There’s something about going through a divorce that makes you pretty much bulletproof—eventually. Eventually you don’t care when people ask really awkward questions, or when you’ve been walking around with toilet paper stuck to your leg for two hours. Eventually, after you’ve been through a tough divorce, nothing short of life-and-death could make you bat an eye.
But during a divorce? Not so much. Let’s be honest here: divorce is a fragile time for everybody. And it takes a while to get back on your feet. YOU WILL. But it takes some getting there.
Unfortunately, this is when the awkwardness creeps in. You’ve gone through and are still going through a huge transition, and suddenly you’re dealing with stuff like, your neighbor asking you whether your spouse is traveling a lot for work lately, or being invited to the birthday party of someone’s kid, as a family. It’s awkward. It’s even a little painful.
Here’s how to handle some of the more common moments you’ll run into—advice prepared with a hint of humor and a dash of pragmatism, as per usual.
If you’re doing the co-parenting thing, which most people these days are, this is one you’re sure to run into pretty regularly. This advice applies to your kids’ sports games, piano recitals, school plays, birthday parties, Girl Scout thingies and so on.
When it comes to your kids, you have to be there, and you have to be composed. The key thing to have in mind is: when in doubt, focus on the kids. Feel a wave of resentment coming on because your spouse is late? Focus on how cute your kid looks in that carrot costume. Another thing that works in these situations is to make a concerted effort to talk vivaciously to the other parents. Be the social butterfly, you’ll find you’re able to avoid talking to your ex or soon-to-be-ex, and you’ll be nice and distracted from thinking about them being there.
Running Into People Who Don’t Know.
I found that this was a real challenge at first. It takes about a year for everybody to catch on to the fact that you and your ex aren’t together anymore, and that’s through no fault of their own; yet I found myself getting impatient with having to explain, even vaguely, to yet another person that Yes, my marriage fell apart, and how are you?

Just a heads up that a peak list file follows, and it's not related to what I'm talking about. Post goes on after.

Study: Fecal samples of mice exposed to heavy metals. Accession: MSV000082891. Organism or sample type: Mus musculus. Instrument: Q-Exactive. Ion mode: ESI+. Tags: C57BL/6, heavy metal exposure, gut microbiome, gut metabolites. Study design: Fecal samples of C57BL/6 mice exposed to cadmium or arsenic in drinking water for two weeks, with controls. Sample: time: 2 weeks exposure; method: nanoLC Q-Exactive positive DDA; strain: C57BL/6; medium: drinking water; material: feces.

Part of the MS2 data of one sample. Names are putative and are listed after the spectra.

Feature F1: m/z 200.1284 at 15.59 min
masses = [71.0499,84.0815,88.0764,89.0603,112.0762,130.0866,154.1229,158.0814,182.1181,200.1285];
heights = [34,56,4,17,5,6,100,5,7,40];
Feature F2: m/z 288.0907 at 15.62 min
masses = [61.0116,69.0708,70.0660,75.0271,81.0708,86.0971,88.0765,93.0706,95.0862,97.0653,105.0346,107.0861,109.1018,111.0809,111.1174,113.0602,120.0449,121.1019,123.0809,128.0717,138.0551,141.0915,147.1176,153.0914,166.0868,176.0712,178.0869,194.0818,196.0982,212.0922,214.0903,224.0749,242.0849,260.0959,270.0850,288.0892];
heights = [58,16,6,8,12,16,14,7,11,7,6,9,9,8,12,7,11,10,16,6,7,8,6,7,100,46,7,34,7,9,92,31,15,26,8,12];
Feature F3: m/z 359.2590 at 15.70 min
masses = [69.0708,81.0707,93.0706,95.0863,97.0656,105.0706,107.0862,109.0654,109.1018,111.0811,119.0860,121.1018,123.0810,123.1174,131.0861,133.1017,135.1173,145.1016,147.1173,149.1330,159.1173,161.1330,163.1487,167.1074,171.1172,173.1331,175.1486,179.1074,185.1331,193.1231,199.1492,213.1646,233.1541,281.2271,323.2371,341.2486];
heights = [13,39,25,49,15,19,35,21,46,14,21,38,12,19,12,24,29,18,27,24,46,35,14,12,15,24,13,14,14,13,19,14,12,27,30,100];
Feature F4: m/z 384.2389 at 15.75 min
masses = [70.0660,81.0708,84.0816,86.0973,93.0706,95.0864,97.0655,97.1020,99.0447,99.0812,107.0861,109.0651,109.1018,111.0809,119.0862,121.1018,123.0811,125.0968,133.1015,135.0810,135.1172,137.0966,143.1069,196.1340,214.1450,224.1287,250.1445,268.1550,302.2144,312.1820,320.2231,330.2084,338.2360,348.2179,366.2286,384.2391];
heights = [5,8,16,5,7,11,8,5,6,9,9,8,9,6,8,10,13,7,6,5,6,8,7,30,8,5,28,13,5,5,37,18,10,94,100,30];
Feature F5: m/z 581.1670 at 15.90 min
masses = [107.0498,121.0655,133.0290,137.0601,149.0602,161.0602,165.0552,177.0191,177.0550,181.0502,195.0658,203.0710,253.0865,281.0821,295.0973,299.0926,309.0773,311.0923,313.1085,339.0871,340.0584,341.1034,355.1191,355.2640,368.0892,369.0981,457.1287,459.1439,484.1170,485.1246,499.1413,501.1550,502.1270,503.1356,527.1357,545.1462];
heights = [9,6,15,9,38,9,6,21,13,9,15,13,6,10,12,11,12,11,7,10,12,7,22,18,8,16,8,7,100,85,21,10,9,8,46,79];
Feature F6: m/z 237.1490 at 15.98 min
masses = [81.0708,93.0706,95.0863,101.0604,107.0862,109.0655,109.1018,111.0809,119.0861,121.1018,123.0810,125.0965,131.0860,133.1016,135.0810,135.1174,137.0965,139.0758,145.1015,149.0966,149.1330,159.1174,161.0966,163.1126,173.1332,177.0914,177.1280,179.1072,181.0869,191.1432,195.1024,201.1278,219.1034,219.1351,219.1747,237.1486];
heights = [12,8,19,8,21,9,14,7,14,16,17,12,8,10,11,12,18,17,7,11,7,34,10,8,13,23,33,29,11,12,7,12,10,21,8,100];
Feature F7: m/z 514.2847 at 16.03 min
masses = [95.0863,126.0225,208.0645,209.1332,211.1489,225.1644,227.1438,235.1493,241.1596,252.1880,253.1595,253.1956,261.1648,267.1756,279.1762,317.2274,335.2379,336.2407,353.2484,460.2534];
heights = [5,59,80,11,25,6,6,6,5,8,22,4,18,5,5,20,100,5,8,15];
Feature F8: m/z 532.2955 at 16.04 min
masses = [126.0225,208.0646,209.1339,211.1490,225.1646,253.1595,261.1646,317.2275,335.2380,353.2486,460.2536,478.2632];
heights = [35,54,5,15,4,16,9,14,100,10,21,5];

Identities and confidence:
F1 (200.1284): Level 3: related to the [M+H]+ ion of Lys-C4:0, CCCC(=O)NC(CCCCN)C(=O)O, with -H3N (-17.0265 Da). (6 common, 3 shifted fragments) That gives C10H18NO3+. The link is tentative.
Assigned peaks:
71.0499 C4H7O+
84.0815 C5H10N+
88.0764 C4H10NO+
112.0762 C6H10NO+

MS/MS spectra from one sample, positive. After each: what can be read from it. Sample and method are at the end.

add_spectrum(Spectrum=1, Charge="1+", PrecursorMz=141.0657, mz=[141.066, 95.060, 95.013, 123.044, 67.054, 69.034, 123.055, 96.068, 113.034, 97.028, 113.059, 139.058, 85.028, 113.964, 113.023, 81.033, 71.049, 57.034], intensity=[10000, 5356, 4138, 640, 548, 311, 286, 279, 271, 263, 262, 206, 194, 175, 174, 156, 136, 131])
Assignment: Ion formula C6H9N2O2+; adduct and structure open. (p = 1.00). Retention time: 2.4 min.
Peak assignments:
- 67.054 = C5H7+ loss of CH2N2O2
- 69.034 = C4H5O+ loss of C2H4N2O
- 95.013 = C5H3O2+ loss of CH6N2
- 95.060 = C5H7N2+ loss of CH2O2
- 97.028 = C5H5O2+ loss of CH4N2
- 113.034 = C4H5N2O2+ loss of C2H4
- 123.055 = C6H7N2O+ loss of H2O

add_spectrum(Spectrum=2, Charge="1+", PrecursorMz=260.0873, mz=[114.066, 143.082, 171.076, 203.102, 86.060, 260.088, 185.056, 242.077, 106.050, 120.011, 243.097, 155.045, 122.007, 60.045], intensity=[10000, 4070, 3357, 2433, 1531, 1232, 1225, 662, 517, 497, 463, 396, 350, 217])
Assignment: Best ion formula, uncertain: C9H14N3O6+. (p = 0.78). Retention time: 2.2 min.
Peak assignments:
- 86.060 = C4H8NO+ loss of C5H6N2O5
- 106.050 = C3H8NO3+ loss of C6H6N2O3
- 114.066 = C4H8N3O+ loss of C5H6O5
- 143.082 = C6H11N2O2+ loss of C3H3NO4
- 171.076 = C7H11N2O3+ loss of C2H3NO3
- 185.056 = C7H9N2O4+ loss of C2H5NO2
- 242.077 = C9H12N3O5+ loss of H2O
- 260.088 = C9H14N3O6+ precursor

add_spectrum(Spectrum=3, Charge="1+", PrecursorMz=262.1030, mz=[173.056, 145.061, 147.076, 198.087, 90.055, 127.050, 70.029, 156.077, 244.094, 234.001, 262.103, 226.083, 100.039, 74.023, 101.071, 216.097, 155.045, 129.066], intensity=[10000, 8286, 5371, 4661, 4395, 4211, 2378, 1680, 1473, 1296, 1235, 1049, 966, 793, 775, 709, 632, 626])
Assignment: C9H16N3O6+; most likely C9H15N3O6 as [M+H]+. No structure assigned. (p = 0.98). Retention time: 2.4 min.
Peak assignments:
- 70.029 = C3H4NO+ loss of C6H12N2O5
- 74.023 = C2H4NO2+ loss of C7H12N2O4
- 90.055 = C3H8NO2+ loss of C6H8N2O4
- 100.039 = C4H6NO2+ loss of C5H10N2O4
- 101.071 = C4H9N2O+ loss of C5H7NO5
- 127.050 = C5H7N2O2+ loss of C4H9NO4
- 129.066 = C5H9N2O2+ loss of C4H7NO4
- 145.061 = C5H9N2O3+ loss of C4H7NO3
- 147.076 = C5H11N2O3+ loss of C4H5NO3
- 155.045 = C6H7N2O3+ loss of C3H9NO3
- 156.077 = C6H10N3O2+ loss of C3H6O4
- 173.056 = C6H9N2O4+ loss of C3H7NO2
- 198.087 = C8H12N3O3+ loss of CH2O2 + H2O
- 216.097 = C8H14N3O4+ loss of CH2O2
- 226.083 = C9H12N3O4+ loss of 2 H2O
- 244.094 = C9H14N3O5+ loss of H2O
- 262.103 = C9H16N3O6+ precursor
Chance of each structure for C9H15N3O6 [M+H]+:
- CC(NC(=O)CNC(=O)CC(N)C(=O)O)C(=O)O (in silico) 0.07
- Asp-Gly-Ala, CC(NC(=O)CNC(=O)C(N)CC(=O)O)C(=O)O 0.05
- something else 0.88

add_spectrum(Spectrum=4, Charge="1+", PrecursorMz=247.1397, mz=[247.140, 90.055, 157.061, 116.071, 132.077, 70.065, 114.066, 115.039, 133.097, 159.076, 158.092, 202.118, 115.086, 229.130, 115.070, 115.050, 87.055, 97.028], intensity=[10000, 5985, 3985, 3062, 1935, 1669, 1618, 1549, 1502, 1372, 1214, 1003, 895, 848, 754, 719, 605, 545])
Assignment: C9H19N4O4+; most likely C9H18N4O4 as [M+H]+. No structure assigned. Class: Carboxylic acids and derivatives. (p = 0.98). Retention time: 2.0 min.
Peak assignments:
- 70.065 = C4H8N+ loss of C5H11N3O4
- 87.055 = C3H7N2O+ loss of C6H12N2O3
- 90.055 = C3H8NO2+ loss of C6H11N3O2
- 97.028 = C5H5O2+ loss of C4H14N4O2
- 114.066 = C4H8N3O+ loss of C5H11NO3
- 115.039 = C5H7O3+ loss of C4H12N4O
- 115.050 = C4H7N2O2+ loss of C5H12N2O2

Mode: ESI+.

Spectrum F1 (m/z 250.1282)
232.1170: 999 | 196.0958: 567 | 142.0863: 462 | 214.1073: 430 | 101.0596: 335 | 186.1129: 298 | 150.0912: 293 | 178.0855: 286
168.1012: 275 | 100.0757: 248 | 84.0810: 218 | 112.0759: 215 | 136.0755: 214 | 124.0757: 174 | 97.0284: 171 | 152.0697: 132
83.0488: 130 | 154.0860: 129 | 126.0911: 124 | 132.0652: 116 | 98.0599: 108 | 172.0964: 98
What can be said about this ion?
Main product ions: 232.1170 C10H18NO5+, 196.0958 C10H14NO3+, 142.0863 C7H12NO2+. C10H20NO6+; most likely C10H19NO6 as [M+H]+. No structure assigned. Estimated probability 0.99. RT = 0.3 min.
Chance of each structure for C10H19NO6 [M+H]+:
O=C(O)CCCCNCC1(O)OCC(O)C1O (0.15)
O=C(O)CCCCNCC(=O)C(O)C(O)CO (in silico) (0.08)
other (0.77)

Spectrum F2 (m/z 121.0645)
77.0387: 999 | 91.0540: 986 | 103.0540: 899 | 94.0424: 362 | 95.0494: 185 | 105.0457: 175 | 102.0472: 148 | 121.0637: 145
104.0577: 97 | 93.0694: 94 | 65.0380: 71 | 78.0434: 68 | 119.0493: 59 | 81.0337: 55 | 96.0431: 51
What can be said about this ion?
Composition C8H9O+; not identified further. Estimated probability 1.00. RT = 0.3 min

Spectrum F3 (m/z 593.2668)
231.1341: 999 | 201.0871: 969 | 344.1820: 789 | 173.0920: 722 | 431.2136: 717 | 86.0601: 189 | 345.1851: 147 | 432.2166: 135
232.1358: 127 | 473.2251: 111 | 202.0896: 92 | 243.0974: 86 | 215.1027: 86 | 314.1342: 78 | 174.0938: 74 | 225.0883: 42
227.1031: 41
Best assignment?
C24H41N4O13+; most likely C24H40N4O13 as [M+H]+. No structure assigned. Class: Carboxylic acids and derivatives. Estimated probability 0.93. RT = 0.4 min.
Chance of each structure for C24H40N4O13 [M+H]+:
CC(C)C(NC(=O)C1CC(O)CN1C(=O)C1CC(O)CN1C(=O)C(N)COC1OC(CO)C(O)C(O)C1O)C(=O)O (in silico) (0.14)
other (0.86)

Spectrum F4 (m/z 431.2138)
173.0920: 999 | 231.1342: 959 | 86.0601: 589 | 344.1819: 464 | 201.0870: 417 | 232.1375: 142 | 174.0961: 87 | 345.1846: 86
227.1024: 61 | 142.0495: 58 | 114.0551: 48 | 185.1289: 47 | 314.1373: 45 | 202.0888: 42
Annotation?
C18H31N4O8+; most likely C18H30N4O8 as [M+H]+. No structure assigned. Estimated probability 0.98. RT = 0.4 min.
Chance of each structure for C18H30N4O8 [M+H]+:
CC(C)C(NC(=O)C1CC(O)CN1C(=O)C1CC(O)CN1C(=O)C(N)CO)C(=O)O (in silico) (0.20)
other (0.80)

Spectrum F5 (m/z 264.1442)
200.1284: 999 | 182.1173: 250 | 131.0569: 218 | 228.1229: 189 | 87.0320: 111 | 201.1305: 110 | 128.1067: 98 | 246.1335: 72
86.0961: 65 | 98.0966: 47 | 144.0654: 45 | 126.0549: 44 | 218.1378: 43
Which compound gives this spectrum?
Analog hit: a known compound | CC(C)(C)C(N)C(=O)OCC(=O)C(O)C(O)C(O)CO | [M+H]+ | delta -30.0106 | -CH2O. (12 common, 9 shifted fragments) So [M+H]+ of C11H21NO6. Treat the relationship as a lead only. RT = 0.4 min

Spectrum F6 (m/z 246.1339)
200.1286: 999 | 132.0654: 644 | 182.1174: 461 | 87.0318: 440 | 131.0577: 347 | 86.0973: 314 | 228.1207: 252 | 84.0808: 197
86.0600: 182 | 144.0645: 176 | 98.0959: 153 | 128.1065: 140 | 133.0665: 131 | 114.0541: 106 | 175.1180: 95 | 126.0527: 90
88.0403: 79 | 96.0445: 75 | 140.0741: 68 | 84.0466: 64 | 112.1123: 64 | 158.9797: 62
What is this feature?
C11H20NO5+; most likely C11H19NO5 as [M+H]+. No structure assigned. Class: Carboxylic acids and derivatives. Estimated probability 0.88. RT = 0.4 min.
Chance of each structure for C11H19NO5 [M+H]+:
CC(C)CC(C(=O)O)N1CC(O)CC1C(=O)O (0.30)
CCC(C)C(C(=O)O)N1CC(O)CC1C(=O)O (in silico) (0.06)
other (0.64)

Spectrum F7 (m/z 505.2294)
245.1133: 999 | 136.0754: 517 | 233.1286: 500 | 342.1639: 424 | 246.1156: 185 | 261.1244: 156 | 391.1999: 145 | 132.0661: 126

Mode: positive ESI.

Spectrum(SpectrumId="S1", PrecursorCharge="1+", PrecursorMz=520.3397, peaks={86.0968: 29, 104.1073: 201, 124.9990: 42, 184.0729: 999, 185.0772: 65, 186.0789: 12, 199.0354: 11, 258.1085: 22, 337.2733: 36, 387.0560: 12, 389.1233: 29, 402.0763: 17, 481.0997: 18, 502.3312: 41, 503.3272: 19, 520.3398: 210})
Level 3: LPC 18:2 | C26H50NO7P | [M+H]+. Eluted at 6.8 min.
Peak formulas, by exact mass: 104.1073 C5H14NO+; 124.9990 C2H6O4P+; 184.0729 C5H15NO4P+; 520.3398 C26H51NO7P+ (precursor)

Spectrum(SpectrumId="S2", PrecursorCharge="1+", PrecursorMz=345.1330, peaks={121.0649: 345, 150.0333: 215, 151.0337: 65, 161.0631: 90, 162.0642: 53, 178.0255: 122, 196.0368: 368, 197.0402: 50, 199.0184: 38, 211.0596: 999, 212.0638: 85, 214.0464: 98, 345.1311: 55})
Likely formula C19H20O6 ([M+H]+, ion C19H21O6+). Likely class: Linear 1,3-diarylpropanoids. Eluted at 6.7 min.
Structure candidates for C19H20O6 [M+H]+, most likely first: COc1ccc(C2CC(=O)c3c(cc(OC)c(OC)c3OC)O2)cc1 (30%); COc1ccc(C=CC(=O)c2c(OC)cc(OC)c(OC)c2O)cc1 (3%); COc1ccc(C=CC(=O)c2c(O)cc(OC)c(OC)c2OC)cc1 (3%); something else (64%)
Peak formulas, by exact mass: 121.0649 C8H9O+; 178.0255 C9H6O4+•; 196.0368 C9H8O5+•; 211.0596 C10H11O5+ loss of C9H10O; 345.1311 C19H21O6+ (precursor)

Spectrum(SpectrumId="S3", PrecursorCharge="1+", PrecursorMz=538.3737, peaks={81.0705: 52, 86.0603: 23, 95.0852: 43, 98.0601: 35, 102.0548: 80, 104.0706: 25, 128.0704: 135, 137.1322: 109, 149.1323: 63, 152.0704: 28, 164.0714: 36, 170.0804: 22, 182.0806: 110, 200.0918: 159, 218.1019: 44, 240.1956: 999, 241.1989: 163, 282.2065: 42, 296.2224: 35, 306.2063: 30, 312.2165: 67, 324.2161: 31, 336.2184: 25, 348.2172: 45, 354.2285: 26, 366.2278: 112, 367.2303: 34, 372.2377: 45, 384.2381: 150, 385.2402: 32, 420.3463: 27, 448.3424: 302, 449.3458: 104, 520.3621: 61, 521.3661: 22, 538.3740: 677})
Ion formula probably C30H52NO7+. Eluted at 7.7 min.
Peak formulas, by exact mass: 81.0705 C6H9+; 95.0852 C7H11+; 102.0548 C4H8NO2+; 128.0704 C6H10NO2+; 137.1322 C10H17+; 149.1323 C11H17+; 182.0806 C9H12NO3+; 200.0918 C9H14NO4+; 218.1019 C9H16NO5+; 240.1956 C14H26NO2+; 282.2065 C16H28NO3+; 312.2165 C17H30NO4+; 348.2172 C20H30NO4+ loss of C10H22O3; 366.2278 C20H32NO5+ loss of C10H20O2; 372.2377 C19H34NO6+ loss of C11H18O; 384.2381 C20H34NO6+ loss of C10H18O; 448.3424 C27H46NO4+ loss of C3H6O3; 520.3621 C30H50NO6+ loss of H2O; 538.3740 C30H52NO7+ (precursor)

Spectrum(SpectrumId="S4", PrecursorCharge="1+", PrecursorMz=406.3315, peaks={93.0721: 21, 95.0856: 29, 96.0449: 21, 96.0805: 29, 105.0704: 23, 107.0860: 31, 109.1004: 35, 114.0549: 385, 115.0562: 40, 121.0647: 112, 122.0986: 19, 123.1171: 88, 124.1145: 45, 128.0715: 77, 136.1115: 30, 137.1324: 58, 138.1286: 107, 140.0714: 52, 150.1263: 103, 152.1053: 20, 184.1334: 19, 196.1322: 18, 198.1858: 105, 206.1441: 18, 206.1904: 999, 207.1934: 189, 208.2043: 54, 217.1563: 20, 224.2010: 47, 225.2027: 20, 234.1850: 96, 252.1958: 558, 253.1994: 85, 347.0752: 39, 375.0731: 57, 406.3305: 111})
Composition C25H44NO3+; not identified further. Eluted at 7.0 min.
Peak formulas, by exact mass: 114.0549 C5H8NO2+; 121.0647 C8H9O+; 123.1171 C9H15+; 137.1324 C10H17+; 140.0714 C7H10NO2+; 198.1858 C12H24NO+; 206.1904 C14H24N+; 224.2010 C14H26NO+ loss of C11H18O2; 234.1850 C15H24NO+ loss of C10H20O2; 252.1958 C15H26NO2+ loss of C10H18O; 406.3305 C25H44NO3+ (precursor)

A big, helpful crutch in this situation—which you’ll stop needing once you start feeling less, eh, vulnerable—is to have a statement prepared. Have a one- or two-sentence answer that you use, which is generally a nice combination of grateful-for-your-concern and no-further-questions-on-the-subject-please. Then go immediately to asking about them. People love to talk about themselves.
When People Ask Intrusive Questions
So how about when you’re at said event, and someone with no sense of boundaries whatsoever asks you, loudly, “So what happened between you and [insert spouse name here]?? You were such a great couple!!!” Yeah, stuff like that gets said. In such situations, a good thing to remember is that this person is the one who should be embarrassed—not you. And then refer to number 2.
Events with THAT Side of the Family
For a lot of us, divorcing our spouse doesn’t mean divorcing their family. I happen to get along great with lots of my ex-wife’s extended family, and particularly for the kids’ sake, you might find you want to keep the relationships strong. So showing up at family events is going to happen, and you’re going to have to be prepared.
A good rule of thumb is to have realistic expectations about how people are going to react, especially in the beginning. They’re likely to feel loyal to your ex, because they’re blood, but at the same time they want to be fair to you—so they’re going to feel awkward. Be understanding about that. Don’t say anything that puts pressure on them to choose (like complaining about your ex). And be ready with lots of conversation topics that don’t involve the divorce.
Parties of Mutual Friends
If you feel compelled to go to an event where you ex is likely to also be there, the best thing you can do is to have a plan, which you mentally agree with yourself before you get in the car to go, of a) what to say if you have to talk to them, and b) how you’ll make a graceful exit if such is required. As for a), the main goal is to be civil, bland, and brief.
For b), the main goal is to avoid making any kind of scene, such as arguing in public, crying, & etc.Depending on where you’re at and where your ex is at, this can be a real risk. So explain to the host, if it’s a friend, that you might have to make a quick exit—they’ll surely understand—and if you do, do. No biggie.
Didn’t expect this one, did you? This is the one that you don’t WANT to be awkward, but it just is. It’s also one of the game-changing moments post-divorce: you’re likely to see things a bit differently before this moment, than after it. So it’s important. But, yeah, it can be pretty awkward.
I think the best advice in this situation is more or less what your mom/dad/grandma told you about dating when you were sixteen: Be yourself. Be honest about the fact that you’re recently divorced—it’s only fair. And if you try to hide that kind of thing, you’re guaranteeing yourself a train wreck. If you’re not ready to tell the person across the table that you’re a divorcee, you’re probably not ready to date—and that’s no biggie, either.
Have something to tell me, want to vent, or need a hug? Leave a comment below or tweet to me.
James J. Sexton